Well, what a year eh? In spite of all the chaos that has unfolded (and continues to unfold), the world of technology has been particular busy in the last twelve months, and so I invite you to join me in another rundown of the major PC hardware launches over the last year.
As I did last time, I shall be discussing the broader trends and notable new products, as well as the perceived “winners” and “losers” of the year. In the comments, feel free to discuss your own purchases and upgrades, upgrade plans for the future or any general PC building queries you might have.
I feel it is important to say upfront that I will NOT be discussing the new console launches, as though they are evermore overlapping with the personal computer sphere they are still very much their own thing. I will, however, be discussing some hardware that does not require a dedicated rig to utilise —such as Google Stadia, Oculus Quest, etc— since such products or services can be run from a PC if you so wish.
And on that note, let’s kick things off with a look at the world of virtual reality.
Virtual Insanity 2: Social Media Boogaloo
After being acquired by Facebook (we’ll come back to that), VR technology company Oculus had a hit last year with the release of the Oculus Quest, a headset that could run video games with no additional hardware. 2020 saw an upgrade of this platform, the Oculus Quest 2, and the reviews were yet again extremely favourable. Perhaps not *quite* worth upgrading if you already owned the first iteration, but still an affordable and relatively painless option if the thought of setting up multiple motion-tracking sensors in your office was putting you off.
However, there was one feature that caused almost universal consternation amongst the VR community; to use this product, you were required to login with a Facebook account.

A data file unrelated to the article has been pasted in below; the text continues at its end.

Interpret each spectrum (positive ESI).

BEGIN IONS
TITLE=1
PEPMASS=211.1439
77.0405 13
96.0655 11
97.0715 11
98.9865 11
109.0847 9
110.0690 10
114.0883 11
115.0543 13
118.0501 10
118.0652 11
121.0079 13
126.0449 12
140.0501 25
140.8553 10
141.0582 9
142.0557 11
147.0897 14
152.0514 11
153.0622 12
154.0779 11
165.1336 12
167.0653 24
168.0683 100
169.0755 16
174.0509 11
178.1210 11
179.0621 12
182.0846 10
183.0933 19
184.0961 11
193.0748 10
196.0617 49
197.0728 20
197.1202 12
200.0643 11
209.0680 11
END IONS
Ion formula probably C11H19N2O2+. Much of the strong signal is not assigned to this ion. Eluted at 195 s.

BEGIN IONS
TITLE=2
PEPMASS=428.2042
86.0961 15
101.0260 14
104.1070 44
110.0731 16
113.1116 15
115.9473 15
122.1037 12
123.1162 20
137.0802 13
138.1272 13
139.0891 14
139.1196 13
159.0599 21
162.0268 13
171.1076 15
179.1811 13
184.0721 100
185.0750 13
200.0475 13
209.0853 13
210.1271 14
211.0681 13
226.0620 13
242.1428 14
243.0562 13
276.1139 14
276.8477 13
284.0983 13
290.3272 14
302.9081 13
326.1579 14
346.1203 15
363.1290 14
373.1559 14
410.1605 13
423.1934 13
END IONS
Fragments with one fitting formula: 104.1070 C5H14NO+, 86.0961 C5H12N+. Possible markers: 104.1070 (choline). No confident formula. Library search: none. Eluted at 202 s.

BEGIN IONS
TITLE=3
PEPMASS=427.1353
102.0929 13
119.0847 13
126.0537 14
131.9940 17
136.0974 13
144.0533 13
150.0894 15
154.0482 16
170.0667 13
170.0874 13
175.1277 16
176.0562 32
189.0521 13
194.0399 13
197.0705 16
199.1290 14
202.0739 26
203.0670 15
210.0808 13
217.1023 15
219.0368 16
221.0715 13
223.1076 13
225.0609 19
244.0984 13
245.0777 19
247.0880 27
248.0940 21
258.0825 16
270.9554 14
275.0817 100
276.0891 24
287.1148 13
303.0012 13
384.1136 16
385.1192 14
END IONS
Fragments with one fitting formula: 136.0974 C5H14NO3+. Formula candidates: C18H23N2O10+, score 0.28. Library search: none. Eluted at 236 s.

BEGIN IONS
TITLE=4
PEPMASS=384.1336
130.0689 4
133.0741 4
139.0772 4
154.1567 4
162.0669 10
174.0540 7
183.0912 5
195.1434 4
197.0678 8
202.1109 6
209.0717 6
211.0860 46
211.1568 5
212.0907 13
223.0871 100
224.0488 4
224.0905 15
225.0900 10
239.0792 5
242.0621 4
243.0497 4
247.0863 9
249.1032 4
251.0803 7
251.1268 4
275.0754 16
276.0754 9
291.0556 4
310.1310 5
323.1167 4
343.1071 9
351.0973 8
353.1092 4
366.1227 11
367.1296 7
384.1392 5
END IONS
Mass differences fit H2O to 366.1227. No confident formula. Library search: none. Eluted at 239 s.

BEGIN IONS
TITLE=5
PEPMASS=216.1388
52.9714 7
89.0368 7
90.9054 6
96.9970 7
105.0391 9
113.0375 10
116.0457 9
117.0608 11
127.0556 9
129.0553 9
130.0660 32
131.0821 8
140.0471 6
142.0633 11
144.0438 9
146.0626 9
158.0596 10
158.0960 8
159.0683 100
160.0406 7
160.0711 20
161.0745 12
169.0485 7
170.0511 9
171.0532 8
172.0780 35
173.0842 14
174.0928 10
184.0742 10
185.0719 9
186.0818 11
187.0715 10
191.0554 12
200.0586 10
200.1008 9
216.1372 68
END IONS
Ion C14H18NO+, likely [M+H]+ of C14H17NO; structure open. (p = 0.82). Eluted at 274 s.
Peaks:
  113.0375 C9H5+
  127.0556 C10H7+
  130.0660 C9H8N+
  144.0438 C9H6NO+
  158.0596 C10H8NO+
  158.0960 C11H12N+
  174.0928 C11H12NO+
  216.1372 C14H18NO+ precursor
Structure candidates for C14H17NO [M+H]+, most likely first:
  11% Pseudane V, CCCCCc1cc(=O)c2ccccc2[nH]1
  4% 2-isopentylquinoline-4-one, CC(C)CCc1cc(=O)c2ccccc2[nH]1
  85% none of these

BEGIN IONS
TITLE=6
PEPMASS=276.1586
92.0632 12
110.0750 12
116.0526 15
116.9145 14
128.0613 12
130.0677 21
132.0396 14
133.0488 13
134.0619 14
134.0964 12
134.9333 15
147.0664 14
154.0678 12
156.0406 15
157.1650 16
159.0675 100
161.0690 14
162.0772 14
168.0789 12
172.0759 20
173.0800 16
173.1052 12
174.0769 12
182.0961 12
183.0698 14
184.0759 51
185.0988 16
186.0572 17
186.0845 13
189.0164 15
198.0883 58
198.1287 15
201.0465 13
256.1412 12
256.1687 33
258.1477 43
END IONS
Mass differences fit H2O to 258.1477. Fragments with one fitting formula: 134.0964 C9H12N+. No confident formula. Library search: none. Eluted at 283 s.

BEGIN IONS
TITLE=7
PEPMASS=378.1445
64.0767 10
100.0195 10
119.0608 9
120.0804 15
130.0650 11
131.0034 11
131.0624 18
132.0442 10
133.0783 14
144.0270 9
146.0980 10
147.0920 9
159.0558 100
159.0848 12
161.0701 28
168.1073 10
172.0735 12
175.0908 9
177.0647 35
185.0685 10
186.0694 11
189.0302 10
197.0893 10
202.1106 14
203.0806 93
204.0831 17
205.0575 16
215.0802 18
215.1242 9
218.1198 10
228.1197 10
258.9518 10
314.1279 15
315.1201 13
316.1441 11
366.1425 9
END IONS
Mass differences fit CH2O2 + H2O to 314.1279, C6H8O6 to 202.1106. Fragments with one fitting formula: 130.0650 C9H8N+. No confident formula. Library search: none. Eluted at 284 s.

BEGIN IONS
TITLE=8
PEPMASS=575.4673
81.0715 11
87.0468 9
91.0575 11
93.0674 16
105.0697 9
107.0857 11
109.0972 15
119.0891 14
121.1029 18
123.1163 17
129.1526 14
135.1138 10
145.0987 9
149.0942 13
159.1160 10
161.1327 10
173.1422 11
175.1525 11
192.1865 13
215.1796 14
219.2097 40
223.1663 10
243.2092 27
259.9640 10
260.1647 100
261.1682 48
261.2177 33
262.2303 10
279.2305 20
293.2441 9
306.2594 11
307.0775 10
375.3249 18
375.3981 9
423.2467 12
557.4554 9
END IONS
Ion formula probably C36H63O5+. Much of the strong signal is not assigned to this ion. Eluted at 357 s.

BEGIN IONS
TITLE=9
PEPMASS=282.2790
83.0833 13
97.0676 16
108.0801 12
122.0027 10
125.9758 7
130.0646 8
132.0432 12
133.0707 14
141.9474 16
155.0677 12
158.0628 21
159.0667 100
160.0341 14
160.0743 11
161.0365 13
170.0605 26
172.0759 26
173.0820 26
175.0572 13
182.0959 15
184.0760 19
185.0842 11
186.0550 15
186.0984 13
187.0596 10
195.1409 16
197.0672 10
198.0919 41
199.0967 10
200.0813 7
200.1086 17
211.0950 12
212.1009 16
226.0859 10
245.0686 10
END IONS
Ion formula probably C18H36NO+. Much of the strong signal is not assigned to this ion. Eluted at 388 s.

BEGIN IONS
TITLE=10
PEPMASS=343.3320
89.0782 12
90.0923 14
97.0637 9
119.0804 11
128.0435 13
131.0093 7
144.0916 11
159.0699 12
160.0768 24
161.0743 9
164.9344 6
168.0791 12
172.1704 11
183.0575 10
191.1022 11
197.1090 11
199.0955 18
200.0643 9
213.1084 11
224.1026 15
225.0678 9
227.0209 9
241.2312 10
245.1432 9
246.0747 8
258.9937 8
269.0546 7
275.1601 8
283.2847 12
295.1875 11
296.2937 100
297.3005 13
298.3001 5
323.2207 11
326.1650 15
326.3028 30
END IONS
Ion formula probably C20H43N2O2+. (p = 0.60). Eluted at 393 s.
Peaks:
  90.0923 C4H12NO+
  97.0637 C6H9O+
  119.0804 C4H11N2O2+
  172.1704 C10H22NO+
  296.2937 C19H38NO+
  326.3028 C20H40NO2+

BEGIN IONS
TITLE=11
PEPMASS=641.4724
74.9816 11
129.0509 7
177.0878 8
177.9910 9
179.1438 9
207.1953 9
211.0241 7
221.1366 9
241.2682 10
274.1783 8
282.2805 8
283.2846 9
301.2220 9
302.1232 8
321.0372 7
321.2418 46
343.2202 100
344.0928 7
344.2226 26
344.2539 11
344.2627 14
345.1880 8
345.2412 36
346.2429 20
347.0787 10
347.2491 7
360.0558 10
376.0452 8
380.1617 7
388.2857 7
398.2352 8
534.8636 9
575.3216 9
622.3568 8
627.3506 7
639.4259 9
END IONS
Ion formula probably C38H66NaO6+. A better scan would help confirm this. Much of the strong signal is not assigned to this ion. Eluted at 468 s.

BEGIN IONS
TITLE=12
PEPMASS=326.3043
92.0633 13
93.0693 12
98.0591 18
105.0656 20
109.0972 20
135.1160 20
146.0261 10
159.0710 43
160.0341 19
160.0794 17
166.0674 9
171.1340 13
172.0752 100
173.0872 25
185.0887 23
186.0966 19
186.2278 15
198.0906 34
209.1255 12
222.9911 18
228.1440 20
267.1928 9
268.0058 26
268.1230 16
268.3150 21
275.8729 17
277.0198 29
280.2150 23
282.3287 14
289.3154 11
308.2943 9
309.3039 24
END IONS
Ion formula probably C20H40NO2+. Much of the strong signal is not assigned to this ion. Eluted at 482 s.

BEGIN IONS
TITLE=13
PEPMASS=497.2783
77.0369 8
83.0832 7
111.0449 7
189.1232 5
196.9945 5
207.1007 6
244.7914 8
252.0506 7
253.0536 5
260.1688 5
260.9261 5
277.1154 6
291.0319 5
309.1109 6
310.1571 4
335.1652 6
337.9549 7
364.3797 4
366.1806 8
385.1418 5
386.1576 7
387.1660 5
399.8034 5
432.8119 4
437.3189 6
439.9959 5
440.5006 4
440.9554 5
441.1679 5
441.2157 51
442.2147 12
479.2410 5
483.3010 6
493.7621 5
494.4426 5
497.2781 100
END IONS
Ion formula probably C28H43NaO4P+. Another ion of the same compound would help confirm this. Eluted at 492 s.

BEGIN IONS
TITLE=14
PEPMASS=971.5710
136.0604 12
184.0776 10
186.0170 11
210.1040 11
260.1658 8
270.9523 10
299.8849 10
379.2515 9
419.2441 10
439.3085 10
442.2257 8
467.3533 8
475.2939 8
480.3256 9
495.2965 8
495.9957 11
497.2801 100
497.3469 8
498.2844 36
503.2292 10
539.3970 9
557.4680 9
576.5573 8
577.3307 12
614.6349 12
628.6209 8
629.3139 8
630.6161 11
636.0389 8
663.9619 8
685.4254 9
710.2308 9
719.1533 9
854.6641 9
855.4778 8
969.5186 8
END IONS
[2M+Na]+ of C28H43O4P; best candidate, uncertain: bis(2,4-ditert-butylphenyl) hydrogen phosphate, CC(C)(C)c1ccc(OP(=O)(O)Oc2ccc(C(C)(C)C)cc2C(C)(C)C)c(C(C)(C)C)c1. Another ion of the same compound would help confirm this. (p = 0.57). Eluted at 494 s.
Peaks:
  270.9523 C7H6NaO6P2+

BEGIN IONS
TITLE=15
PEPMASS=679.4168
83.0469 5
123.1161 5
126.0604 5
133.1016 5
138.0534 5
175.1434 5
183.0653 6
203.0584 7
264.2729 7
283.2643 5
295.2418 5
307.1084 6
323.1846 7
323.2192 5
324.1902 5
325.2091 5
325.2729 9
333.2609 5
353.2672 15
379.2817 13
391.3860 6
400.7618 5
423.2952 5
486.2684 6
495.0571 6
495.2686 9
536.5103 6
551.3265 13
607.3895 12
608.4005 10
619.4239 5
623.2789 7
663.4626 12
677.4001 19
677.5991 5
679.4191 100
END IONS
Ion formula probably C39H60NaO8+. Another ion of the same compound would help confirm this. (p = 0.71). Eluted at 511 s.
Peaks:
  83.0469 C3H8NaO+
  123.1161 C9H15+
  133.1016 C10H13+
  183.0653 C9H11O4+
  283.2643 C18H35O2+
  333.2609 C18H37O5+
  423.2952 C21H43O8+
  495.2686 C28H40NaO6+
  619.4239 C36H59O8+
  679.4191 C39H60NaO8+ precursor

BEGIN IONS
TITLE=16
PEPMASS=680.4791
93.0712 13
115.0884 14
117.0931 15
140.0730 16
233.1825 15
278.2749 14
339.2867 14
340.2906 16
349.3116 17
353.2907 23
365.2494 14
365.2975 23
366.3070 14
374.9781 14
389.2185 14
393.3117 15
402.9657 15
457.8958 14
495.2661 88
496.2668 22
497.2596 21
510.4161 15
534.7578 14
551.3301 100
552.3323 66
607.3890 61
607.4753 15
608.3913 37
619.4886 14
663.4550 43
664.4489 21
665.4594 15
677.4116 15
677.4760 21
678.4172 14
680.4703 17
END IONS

Pre-empting a wave of fake accounts with names like “Guy Incognito”, Facebook made a point of reminding users that their terms of service did not allow the creation of such accounts and anyone breaching this rule would have their account terminated. Since your Oculus software library is tied to the account, that would mean if you were banned from Facebook, you couldn’t play any of the titles you’d purchased for it. Existing Oculus accounts would still be functional until a certain point in the future, when they would be transferred over to the social media platform.
Otherwise, there wasn’t too much in the way of new VR kit, with the exception of the HP Reverb G2. This was HP’s second generation of Windows Mixed Reality gear. Reviews were… OK.
PC Gaming Without a PC
The games streaming sphere widened a little this year, with Google Stadia rolling out to more devices and phones and some remodelling of the free and paid tiers (the free “Stadia Base” was renamed simply to “Stadia”). Stadia also collaborated with Electronic Arts, to allow some of their popular titles to be played on the service.
GeForce NOW (which has been around for a few years at this point) had a slightly rocky start when it left beta early in the year, with several big publishers pulling their titles from the service. These included Activision Blizzard, 2K Games and Bethesda. I actually have several months of GeForce NOW Premium, but I’ve never really found an opportunity to use it anywhere.